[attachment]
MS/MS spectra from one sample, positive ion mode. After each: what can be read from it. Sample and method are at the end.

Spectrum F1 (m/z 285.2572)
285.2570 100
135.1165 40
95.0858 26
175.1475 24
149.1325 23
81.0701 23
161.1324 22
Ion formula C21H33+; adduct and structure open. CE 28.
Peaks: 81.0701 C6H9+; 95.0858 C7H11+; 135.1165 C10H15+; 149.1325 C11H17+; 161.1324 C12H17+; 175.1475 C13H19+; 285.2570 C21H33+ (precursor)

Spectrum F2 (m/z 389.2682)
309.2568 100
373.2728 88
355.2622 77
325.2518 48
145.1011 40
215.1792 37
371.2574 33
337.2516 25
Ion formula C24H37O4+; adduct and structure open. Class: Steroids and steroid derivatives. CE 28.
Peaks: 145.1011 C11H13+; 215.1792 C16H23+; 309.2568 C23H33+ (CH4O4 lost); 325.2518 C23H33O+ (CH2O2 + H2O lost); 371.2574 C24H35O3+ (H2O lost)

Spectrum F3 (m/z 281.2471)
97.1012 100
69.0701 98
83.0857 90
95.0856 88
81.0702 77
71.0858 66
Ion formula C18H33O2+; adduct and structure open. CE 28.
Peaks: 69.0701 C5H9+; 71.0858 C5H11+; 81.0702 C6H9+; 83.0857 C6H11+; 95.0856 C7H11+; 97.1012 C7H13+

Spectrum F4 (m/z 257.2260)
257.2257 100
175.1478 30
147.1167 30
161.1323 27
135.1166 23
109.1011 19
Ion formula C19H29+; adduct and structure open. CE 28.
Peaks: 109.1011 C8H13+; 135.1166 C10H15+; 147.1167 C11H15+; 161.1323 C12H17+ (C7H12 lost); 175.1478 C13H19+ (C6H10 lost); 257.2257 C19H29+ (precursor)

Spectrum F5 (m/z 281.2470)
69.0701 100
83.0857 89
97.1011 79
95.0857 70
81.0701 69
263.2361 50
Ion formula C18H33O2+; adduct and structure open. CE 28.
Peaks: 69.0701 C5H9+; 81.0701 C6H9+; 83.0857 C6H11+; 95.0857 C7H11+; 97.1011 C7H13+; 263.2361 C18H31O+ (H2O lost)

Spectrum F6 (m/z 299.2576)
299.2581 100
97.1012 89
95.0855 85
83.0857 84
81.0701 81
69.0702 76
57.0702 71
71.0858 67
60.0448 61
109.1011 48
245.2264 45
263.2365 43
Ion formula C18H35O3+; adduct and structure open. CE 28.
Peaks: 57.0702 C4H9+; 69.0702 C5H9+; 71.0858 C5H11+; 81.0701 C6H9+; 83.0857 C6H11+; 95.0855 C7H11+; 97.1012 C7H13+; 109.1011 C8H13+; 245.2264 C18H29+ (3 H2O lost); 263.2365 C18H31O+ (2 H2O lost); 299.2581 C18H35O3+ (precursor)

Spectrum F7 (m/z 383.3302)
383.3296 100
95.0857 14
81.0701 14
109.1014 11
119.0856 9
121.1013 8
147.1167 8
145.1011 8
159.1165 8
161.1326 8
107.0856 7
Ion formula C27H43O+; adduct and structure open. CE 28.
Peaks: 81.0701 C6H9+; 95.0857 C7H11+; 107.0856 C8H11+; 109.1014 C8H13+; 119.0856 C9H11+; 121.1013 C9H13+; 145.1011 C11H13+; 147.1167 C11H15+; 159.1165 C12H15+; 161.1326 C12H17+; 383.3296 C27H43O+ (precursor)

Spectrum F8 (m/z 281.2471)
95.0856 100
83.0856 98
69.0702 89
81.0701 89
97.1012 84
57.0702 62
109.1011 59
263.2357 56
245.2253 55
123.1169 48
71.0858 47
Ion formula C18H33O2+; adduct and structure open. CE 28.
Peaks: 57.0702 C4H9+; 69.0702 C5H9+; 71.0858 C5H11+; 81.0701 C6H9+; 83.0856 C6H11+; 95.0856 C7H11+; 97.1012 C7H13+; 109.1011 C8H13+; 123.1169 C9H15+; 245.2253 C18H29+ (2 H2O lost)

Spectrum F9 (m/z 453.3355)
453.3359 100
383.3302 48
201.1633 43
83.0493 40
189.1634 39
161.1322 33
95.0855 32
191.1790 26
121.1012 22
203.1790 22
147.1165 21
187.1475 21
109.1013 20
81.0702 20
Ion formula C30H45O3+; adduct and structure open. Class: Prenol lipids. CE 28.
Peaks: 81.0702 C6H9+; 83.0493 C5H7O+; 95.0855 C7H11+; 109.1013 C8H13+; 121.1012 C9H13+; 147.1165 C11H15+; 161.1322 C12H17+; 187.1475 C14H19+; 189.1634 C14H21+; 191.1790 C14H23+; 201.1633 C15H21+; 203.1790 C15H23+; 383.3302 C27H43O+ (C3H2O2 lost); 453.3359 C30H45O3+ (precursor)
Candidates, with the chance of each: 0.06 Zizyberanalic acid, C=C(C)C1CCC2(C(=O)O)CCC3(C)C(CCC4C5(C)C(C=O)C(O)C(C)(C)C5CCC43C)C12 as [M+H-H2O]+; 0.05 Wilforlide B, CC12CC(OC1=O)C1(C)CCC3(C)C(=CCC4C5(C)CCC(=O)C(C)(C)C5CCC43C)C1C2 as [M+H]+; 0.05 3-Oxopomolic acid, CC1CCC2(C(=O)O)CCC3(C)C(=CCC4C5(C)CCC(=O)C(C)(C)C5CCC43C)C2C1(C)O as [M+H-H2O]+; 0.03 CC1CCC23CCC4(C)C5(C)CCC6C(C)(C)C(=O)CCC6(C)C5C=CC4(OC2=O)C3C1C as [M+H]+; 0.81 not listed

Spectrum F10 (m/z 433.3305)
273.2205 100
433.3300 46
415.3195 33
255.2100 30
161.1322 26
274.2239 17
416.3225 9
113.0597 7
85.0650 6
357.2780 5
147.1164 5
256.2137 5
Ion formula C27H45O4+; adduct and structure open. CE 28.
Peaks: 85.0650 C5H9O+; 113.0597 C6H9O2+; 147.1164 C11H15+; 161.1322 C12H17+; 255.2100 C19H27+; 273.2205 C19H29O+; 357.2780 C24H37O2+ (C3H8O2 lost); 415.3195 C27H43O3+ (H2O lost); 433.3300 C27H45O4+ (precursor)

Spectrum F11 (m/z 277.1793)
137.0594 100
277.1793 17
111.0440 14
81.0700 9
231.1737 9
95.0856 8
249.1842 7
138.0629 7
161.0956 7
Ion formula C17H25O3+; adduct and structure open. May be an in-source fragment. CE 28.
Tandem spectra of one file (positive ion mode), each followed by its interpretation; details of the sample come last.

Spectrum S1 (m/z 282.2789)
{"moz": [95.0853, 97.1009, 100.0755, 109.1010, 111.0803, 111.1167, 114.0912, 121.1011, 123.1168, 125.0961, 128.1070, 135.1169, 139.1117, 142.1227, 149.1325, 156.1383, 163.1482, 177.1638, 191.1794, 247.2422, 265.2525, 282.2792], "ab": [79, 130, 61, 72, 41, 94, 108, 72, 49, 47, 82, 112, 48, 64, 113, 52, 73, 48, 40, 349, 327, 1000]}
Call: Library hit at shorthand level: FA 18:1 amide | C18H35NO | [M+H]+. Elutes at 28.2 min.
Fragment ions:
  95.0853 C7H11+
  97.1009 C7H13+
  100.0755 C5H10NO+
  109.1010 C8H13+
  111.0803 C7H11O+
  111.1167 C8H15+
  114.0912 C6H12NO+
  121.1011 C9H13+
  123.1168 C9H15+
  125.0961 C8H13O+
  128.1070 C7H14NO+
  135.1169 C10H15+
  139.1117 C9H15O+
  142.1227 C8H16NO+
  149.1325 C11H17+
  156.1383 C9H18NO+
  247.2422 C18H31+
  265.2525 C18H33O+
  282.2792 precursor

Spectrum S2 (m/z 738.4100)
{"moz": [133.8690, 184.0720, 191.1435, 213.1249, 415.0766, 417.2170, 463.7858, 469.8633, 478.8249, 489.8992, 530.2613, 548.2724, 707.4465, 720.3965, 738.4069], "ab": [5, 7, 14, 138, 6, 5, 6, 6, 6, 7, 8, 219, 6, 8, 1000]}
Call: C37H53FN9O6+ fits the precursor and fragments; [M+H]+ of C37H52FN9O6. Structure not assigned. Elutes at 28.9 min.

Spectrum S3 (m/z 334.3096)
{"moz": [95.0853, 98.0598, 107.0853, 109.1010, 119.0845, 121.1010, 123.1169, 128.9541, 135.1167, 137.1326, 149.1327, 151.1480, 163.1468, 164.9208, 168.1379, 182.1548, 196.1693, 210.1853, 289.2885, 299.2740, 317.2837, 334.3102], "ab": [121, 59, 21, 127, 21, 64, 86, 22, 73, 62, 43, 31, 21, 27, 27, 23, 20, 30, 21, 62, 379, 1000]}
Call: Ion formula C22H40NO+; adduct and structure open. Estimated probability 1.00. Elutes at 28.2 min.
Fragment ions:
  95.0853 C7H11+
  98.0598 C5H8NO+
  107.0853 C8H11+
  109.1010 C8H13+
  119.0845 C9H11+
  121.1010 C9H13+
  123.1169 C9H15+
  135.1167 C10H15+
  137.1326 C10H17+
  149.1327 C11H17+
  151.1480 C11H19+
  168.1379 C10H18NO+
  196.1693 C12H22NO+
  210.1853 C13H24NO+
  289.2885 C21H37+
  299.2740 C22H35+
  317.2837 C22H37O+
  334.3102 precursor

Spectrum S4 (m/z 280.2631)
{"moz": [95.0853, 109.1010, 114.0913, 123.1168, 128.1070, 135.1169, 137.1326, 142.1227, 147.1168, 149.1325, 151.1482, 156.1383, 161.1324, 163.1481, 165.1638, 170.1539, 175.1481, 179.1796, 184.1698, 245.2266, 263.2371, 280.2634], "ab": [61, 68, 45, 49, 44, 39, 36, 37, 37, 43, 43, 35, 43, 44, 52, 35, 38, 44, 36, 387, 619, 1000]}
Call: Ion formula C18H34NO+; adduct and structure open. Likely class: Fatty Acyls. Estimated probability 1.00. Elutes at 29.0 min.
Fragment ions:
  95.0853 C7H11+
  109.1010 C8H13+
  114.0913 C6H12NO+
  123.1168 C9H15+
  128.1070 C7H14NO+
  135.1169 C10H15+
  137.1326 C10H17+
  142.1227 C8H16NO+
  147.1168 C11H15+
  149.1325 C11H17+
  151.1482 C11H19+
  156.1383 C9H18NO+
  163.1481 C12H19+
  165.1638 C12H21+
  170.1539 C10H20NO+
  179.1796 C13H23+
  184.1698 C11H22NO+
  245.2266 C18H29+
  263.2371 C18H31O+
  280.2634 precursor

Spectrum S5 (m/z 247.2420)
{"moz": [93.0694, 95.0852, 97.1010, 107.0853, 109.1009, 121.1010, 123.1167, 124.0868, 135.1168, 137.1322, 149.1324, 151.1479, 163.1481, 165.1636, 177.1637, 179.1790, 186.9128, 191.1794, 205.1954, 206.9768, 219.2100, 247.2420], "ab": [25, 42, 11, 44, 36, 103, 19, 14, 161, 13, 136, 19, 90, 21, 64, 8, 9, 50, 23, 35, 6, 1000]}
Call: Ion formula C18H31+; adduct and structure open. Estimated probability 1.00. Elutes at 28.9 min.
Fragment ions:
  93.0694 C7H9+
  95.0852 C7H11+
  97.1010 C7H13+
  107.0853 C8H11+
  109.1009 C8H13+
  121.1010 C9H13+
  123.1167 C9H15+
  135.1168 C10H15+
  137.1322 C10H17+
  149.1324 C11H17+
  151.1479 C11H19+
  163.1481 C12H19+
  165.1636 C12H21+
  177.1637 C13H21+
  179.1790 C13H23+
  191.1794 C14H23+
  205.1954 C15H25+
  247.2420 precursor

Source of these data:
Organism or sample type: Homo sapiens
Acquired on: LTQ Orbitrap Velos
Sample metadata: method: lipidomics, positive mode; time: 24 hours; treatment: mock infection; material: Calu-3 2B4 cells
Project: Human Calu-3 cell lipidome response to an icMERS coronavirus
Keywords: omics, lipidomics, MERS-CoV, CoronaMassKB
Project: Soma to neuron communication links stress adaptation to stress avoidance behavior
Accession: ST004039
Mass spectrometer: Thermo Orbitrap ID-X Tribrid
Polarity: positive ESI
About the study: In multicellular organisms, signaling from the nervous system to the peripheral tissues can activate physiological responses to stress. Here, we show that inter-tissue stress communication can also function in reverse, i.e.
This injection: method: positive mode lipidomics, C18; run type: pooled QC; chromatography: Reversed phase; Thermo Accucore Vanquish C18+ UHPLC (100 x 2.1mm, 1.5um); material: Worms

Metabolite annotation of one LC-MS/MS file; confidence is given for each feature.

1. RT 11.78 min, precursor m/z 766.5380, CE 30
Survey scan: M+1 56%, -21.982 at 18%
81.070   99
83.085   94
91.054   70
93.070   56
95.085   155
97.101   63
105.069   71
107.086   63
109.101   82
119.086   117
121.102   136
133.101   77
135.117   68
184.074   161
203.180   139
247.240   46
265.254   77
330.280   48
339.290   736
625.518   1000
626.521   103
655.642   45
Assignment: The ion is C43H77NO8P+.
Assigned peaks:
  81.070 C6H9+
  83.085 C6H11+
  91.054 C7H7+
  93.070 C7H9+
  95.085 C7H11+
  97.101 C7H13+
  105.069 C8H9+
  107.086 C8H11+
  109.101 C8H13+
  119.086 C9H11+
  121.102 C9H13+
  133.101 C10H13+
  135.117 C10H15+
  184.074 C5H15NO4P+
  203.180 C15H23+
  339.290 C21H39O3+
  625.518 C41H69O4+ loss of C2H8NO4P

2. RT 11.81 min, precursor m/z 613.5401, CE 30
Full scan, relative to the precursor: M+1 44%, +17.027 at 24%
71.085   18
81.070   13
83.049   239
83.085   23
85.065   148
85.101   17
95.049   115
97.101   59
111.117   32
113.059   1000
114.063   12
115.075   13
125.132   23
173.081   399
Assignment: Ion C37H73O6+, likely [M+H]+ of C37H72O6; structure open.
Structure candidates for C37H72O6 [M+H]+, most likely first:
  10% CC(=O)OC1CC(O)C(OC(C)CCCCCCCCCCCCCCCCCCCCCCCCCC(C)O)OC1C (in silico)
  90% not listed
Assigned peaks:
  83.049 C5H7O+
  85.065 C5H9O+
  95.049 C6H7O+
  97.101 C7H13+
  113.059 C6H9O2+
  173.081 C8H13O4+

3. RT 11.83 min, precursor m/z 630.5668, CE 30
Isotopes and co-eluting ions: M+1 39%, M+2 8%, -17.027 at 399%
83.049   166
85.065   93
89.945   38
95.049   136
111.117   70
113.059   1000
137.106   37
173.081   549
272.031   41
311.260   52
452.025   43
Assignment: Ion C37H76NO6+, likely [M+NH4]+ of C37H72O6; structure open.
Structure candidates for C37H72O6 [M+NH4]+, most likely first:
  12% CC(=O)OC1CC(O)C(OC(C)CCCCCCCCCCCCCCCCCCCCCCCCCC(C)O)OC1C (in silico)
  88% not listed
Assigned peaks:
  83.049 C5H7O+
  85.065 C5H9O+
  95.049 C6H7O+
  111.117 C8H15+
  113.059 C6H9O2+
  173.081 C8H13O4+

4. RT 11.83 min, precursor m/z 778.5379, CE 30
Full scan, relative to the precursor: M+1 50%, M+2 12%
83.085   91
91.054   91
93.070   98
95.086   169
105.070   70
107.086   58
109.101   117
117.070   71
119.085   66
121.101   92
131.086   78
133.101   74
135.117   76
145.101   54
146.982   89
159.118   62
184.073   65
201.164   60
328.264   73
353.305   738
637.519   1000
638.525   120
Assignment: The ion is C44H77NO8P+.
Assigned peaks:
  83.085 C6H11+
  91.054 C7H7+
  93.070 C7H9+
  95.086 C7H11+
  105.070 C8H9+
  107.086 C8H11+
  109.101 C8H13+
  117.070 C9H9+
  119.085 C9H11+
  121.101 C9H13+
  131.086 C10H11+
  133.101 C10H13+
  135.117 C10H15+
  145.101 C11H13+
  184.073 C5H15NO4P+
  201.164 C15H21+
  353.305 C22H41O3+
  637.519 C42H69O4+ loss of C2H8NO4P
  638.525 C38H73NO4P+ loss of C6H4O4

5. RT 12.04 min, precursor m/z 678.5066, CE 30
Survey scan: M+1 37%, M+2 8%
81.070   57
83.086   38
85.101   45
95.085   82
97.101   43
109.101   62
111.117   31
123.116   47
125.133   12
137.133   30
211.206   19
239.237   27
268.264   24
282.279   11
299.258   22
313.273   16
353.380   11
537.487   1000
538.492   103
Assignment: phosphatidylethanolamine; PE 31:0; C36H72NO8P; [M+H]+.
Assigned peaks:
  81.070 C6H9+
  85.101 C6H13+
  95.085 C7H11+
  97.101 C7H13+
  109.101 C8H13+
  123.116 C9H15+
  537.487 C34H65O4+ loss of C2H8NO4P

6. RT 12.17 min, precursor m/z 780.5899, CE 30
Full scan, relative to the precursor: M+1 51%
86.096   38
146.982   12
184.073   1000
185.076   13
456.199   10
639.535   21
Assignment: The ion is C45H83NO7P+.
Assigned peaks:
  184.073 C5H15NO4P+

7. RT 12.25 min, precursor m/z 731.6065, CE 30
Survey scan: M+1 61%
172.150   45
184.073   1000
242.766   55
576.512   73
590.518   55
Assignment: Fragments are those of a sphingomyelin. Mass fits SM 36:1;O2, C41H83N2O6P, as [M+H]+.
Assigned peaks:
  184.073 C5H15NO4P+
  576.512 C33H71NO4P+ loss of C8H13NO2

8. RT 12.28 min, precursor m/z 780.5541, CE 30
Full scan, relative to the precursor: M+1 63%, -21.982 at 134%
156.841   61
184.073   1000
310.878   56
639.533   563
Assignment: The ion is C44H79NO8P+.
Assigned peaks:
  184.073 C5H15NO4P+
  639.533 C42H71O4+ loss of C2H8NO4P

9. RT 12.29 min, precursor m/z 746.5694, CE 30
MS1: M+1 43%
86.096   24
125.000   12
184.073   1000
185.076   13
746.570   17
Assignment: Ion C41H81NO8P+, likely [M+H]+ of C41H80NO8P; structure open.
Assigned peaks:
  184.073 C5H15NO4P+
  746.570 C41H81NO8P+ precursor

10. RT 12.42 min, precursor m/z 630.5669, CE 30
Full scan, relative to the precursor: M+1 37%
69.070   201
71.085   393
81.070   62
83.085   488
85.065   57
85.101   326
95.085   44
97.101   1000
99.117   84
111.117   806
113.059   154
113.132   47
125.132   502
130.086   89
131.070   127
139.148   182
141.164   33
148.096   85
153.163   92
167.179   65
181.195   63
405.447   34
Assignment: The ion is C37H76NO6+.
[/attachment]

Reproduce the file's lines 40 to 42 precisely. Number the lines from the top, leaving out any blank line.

Peaks: 109.1011 C8H13+; 135.1166 C10H15+; 147.1167 C11H15+; 161.1323 C12H17+ (C7H12 lost); 175.1478 C13H19+ (C6H10 lost); 257.2257 C19H29+ (precursor)

Spectrum F5 (m/z 281.2470)
69.0701 100